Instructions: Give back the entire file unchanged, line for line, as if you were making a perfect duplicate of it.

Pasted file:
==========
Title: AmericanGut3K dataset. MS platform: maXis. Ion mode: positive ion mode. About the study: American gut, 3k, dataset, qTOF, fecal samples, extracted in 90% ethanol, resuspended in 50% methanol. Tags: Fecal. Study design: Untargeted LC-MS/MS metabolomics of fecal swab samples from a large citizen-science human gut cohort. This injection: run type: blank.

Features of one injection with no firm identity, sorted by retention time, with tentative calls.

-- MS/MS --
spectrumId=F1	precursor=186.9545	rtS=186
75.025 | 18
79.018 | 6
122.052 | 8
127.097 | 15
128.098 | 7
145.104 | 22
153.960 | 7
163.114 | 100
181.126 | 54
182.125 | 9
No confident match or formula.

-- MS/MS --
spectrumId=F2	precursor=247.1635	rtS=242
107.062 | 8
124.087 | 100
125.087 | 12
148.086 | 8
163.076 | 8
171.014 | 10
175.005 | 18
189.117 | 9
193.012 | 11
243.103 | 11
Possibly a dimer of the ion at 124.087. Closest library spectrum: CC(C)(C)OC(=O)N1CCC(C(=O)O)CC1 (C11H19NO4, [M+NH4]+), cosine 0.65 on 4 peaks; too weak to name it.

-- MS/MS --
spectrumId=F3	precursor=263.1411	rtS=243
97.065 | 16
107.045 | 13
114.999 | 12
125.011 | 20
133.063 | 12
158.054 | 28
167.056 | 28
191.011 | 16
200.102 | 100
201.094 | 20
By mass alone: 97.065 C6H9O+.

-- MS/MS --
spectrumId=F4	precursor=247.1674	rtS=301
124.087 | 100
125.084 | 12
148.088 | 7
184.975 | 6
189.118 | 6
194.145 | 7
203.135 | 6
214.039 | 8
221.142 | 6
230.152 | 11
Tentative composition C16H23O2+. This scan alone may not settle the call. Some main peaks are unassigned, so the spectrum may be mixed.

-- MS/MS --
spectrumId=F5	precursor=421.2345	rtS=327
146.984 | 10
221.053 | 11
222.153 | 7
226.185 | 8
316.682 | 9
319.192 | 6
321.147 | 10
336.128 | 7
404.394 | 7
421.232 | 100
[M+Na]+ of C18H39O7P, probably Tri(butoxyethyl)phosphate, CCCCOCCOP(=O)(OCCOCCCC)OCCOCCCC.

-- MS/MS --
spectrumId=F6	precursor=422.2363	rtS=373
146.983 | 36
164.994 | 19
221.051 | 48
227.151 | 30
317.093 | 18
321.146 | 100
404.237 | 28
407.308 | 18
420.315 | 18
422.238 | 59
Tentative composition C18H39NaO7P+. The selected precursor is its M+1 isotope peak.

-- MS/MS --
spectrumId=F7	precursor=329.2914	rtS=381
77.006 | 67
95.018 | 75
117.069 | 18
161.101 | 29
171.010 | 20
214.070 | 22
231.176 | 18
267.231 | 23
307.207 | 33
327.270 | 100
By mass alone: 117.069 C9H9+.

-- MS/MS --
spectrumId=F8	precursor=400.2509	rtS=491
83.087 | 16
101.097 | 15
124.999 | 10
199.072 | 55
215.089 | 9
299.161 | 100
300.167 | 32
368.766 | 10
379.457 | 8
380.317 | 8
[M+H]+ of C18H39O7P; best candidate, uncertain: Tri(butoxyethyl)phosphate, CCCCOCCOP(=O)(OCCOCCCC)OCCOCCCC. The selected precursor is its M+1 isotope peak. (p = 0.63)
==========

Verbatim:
Title: AmericanGut3K dataset. MS platform: maXis. Ion mode: positive ion mode. About the study: American gut, 3k, dataset, qTOF, fecal samples, extracted in 90% ethanol, resuspended in 50% methanol. Tags: Fecal. Study design: Untargeted LC-MS/MS metabolomics of fecal swab samples from a large citizen-science human gut cohort. This injection: run type: blank.

Features of one injection with no firm identity, sorted by retention time, with tentative calls.

-- MS/MS --
spectrumId=F1	precursor=186.9545	rtS=186
75.025 | 18
79.018 | 6
122.052 | 8
127.097 | 15
128.098 | 7
145.104 | 22
153.960 | 7
163.114 | 100
181.126 | 54
182.125 | 9
No confident match or formula.

-- MS/MS --
spectrumId=F2	precursor=247.1635	rtS=242
107.062 | 8
124.087 | 100
125.087 | 12
148.086 | 8
163.076 | 8
171.014 | 10
175.005 | 18
189.117 | 9
193.012 | 11
243.103 | 11
Possibly a dimer of the ion at 124.087. Closest library spectrum: CC(C)(C)OC(=O)N1CCC(C(=O)O)CC1 (C11H19NO4, [M+NH4]+), cosine 0.65 on 4 peaks; too weak to name it.

-- MS/MS --
spectrumId=F3	precursor=263.1411	rtS=243
97.065 | 16
107.045 | 13
114.999 | 12
125.011 | 20
133.063 | 12
158.054 | 28
167.056 | 28
191.011 | 16
200.102 | 100
201.094 | 20
By mass alone: 97.065 C6H9O+.

-- MS/MS --
spectrumId=F4	precursor=247.1674	rtS=301
124.087 | 100
125.084 | 12
148.088 | 7
184.975 | 6
189.118 | 6
194.145 | 7
203.135 | 6
214.039 | 8
221.142 | 6
230.152 | 11
Tentative composition C16H23O2+. This scan alone may not settle the call. Some main peaks are unassigned, so the spectrum may be mixed.

-- MS/MS --
spectrumId=F5	precursor=421.2345	rtS=327
146.984 | 10
221.053 | 11
222.153 | 7
226.185 | 8
316.682 | 9
319.192 | 6
321.147 | 10
336.128 | 7
404.394 | 7
421.232 | 100
[M+Na]+ of C18H39O7P, probably Tri(butoxyethyl)phosphate, CCCCOCCOP(=O)(OCCOCCCC)OCCOCCCC.

-- MS/MS --
spectrumId=F6	precursor=422.2363	rtS=373
146.983 | 36
164.994 | 19
221.051 | 48
227.151 | 30
317.093 | 18
321.146 | 100
404.237 | 28
407.308 | 18
420.315 | 18
422.238 | 59
Tentative composition C18H39NaO7P+. The selected precursor is its M+1 isotope peak.

-- MS/MS --
spectrumId=F7	precursor=329.2914	rtS=381
77.006 | 67
95.018 | 75
117.069 | 18
161.101 | 29
171.010 | 20
214.070 | 22
231.176 | 18
267.231 | 23
307.207 | 33
327.270 | 100
By mass alone: 117.069 C9H9+.

-- MS/MS --
spectrumId=F8	precursor=400.2509	rtS=491
83.087 | 16
101.097 | 15
124.999 | 10
199.072 | 55
215.089 | 9
299.161 | 100
300.167 | 32
368.766 | 10
379.457 | 8
380.317 | 8
[M+H]+ of C18H39O7P; best candidate, uncertain: Tri(butoxyethyl)phosphate, CCCCOCCOP(=O)(OCCOCCCC)OCCOCCCC. The selected precursor is its M+1 isotope peak. (p = 0.63)